It’s not just the coast of Maine that’s rocky. If you love rocks, just about anywhere in the Pine Tree State is a good place for the avid “rock hound” to dig for minerals and gems.
There are literally hundreds of locations rich in green and pink tourmaline, quartz, rose quartz, crystal, aquamarine, amethyst and garnet, even gold.
“If you’re a real mineral collector, you can find something in every town in Maine,” according to David Guillemette, former president of the Kennebec Rocks and Minerals Club. “This is one of the best places on the East Coast to hunt for rocks.”
Maine is especially good for rock hunting because of its geological history. “The glaciers cut off the tops of the mountains and a lot of the topsoil and exposed the bedrock,” Guillemette explained. This made for easier access to the rocks most sought after by collectors.
Guillemette, who lives in Manchester, says he became interested in rock hunting after reading Jean Blakemore’s We Walk on Jewels: Treasure Hunting in Maine for Gems and Minerals, which remains a must-have reference. Another good guide to rock hunting in Maine is A Collector’s Guide to Maine Mineral Localities, by Thompson, Joyner, Woodman and King.
Information about Maine rock hunting is also available from the state’s Bureau of Geology. According to that organization’s website, the state has “an excellent variety and quality of mineral specimens … The novice is practically assured of finding something of interest in Maine’s collecting sites.”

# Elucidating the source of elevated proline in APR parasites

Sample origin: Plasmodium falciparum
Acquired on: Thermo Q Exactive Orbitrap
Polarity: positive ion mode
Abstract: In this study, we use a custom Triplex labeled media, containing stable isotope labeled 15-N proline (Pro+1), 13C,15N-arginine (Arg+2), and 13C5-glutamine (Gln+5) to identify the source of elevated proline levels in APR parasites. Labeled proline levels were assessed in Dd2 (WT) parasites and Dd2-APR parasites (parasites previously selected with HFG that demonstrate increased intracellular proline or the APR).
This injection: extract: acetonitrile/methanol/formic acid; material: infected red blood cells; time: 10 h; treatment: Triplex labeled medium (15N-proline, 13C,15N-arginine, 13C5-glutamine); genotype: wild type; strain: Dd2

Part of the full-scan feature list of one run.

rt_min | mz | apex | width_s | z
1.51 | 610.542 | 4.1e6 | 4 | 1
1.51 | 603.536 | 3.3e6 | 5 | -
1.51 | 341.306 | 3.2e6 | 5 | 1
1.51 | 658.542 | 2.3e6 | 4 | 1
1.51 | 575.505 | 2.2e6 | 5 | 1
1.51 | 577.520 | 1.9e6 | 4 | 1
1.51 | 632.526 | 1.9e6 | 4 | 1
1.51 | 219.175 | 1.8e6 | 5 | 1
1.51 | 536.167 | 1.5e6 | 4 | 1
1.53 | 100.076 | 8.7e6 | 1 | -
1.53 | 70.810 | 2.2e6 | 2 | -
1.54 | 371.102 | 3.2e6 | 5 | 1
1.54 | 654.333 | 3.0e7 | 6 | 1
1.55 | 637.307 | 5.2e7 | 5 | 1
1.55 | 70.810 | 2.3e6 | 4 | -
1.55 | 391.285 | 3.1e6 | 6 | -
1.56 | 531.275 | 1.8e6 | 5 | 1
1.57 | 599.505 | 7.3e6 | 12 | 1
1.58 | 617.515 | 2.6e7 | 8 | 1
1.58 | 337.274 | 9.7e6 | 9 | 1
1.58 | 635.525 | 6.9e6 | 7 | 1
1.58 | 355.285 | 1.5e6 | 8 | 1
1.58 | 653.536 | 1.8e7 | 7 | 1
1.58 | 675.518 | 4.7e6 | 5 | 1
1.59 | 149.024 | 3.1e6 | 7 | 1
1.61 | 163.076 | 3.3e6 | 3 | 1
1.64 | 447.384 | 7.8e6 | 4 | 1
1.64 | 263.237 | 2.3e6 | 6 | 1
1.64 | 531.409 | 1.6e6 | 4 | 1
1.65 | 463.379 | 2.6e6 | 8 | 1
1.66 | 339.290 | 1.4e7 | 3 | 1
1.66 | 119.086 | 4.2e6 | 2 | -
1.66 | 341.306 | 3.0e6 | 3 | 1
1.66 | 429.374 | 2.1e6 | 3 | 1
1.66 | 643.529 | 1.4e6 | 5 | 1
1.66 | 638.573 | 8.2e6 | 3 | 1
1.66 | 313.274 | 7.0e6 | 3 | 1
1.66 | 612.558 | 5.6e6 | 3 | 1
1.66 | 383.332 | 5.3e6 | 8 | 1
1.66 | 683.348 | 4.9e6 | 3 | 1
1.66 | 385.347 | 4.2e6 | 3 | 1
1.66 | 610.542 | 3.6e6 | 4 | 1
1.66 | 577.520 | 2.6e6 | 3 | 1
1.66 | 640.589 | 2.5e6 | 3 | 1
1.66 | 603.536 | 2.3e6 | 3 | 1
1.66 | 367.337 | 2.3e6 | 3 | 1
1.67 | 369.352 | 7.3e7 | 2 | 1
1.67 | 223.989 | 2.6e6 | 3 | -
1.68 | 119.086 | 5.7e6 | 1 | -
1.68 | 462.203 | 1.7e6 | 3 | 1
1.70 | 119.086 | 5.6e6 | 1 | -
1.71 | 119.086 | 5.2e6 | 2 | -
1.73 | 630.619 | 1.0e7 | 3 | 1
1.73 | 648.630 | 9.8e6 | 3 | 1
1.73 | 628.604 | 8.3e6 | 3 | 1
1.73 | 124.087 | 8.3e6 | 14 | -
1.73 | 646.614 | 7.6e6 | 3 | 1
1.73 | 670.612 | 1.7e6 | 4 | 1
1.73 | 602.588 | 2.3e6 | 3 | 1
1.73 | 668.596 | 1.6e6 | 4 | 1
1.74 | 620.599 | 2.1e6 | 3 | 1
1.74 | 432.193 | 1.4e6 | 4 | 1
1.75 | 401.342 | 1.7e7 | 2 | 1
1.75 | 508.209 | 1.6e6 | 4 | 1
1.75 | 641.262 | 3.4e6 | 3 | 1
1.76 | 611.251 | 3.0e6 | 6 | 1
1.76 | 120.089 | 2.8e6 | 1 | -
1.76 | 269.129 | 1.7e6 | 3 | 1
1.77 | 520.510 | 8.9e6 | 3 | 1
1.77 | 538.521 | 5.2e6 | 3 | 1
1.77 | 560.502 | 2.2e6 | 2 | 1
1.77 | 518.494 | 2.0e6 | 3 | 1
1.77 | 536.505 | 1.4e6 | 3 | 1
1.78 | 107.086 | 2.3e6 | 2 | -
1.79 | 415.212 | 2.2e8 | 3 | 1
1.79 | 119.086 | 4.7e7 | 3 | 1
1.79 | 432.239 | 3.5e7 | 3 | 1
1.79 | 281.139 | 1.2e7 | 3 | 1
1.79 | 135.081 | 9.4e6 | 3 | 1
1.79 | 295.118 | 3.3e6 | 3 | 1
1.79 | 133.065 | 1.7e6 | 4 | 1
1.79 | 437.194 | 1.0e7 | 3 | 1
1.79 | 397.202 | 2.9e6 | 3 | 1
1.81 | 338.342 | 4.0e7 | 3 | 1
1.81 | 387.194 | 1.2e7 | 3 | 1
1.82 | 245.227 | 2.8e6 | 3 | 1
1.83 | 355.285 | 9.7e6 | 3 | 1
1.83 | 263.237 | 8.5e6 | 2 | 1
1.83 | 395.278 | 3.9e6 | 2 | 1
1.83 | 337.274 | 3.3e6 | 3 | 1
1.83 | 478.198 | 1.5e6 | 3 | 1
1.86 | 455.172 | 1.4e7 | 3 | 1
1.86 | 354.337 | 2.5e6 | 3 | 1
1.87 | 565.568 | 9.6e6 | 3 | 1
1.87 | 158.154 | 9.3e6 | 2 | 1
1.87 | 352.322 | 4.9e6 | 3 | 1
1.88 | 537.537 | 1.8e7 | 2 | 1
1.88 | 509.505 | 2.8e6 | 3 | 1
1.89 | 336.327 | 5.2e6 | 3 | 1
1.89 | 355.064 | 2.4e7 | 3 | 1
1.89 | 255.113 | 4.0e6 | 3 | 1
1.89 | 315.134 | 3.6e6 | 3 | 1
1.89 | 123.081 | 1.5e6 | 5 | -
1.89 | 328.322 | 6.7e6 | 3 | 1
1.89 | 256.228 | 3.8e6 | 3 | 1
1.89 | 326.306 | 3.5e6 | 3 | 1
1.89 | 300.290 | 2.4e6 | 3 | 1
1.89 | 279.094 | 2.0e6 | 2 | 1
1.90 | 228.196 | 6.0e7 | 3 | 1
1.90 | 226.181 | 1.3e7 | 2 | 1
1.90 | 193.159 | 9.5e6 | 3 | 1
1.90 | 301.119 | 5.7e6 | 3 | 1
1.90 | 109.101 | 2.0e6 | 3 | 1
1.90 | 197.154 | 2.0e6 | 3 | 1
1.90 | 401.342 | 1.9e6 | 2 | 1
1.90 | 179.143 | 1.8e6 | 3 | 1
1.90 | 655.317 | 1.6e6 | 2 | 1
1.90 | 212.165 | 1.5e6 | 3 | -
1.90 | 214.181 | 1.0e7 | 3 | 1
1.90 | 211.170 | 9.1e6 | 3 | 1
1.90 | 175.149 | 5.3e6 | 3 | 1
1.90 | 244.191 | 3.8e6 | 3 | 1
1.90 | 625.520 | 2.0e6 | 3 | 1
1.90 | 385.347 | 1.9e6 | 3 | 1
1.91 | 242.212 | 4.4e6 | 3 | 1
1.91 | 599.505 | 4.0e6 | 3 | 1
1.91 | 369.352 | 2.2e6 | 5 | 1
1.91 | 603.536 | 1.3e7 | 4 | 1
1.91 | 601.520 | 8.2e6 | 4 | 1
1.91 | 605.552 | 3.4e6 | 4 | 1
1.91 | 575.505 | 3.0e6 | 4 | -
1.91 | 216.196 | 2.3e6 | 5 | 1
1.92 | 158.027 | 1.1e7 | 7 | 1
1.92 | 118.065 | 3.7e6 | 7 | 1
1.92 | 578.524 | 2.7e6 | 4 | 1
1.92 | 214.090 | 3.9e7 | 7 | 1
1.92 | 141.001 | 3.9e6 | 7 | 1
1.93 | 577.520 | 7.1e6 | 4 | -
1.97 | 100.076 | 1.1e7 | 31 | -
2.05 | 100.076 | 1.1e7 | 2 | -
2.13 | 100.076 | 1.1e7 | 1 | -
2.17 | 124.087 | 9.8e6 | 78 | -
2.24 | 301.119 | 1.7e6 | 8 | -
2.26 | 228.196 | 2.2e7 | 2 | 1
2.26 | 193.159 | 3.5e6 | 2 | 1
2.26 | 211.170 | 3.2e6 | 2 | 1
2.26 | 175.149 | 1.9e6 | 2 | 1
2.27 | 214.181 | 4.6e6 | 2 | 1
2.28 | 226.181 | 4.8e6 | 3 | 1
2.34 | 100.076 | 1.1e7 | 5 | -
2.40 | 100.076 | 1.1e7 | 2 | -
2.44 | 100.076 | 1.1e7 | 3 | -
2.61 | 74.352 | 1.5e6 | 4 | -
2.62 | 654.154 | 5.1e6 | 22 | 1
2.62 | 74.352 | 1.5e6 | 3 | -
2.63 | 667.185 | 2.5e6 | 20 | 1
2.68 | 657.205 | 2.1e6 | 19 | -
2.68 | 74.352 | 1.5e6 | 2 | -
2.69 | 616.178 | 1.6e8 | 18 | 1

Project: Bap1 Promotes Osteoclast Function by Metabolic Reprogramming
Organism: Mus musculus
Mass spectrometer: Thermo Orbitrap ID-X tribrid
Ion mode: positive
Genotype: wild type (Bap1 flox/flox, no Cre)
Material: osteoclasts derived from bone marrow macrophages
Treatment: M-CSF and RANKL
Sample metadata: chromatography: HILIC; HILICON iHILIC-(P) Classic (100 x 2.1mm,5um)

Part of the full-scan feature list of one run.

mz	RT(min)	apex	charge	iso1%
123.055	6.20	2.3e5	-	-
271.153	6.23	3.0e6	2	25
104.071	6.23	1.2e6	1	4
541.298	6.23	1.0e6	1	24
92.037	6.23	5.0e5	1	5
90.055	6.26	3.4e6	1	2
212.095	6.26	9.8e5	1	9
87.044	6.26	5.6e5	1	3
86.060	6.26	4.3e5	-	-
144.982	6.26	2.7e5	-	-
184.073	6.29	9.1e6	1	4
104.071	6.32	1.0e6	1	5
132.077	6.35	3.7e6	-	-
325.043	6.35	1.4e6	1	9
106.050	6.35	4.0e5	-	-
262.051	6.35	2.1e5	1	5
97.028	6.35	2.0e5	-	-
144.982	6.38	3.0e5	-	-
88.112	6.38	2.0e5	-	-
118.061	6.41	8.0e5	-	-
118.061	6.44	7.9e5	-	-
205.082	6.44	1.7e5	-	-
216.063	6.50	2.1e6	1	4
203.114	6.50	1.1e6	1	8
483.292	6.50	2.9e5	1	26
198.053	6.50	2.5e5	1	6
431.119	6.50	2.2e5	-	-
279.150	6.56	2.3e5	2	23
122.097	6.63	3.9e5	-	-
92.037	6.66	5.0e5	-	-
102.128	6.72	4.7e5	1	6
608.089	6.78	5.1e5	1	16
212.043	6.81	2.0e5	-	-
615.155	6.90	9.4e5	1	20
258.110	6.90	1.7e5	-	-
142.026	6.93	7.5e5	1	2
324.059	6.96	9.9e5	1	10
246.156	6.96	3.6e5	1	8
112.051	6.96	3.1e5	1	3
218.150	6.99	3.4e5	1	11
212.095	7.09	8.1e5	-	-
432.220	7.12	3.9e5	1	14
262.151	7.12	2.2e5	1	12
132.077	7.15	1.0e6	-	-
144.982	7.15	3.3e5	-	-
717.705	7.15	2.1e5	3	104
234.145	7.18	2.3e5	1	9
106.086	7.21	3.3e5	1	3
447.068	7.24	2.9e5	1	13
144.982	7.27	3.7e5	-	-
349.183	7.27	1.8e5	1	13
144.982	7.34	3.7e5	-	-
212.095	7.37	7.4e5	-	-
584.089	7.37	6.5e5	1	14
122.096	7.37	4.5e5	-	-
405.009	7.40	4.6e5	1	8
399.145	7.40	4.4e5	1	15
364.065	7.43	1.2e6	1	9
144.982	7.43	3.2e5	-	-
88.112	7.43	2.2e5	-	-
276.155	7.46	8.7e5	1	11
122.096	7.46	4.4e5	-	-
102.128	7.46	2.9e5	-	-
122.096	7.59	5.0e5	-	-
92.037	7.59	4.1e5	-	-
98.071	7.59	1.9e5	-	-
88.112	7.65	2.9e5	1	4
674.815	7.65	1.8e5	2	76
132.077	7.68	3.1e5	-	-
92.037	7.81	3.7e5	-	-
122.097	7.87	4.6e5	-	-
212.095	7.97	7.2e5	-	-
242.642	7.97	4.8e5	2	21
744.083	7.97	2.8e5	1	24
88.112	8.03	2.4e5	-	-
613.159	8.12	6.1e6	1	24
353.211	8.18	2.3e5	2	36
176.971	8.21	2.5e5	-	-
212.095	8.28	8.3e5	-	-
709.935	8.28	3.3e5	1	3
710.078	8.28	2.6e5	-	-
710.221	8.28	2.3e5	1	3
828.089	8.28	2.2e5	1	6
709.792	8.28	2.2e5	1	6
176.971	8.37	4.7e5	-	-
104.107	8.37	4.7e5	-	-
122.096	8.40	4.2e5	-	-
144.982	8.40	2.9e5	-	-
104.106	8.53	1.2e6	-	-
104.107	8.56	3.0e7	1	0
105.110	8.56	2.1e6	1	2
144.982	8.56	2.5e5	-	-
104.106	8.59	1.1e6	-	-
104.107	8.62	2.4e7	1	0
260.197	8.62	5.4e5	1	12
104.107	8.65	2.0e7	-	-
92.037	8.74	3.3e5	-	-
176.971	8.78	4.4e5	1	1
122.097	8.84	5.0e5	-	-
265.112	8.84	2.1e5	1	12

Some of those sites include abandoned mines, although many of these have closed in recent years. Maine mines were once worked for mica or feldspar and their waste or “rock dumps” remain good rock hunting grounds. You may have to pay a fee for digging privileges at some mines today, but there are plenty of out-of-the-way localities where you can dig for free. These include sites in Oxford, Androscoggin and Sagadahoc Counties, where veins of pegmatite contain beryl, topaz and tourmaline.
Even the highway outcroppings and beaches of Maine hold treasure for the rock hound. The Bureau of Geology notes that the coastal region between Penobscot Bay and Eastport is worth exploring because “agates and other materials suitable for cutting and polishing occur on the beaches in this part of the state.”
Although he couldn’t name a favorite spot among the “hundreds of thousands of areas” to rock hunt in Maine, Guillemette listed Topsham-Bowdoinham-Bowdoin as being known for its blue topaz, aquamarine and amethyst; the Auburn-Lewiston area for its tourmaline and apatite; the Paris-West Paris-Route 26 region for morganite; and the Streaked Mountain Trail in Hebron for rhodolite.
The visiting rock hound also can contact one of Maine’s mineral clubs for tips on where to dig. Members of these groups are usually more than happy to “talk rocks.” In addition to the Kennebec Club (Winthrop), these include the Central Maine Junior Geologist Club (Gardiner), the Maine Mineralogical and Geological Society (Portland), the Oxford County Mineral and Gem Association (South Paris), the Penobscot Mineral and Lapidary Club (Bangor), and the Water-Oak Gem and Mineral Society (Waterville).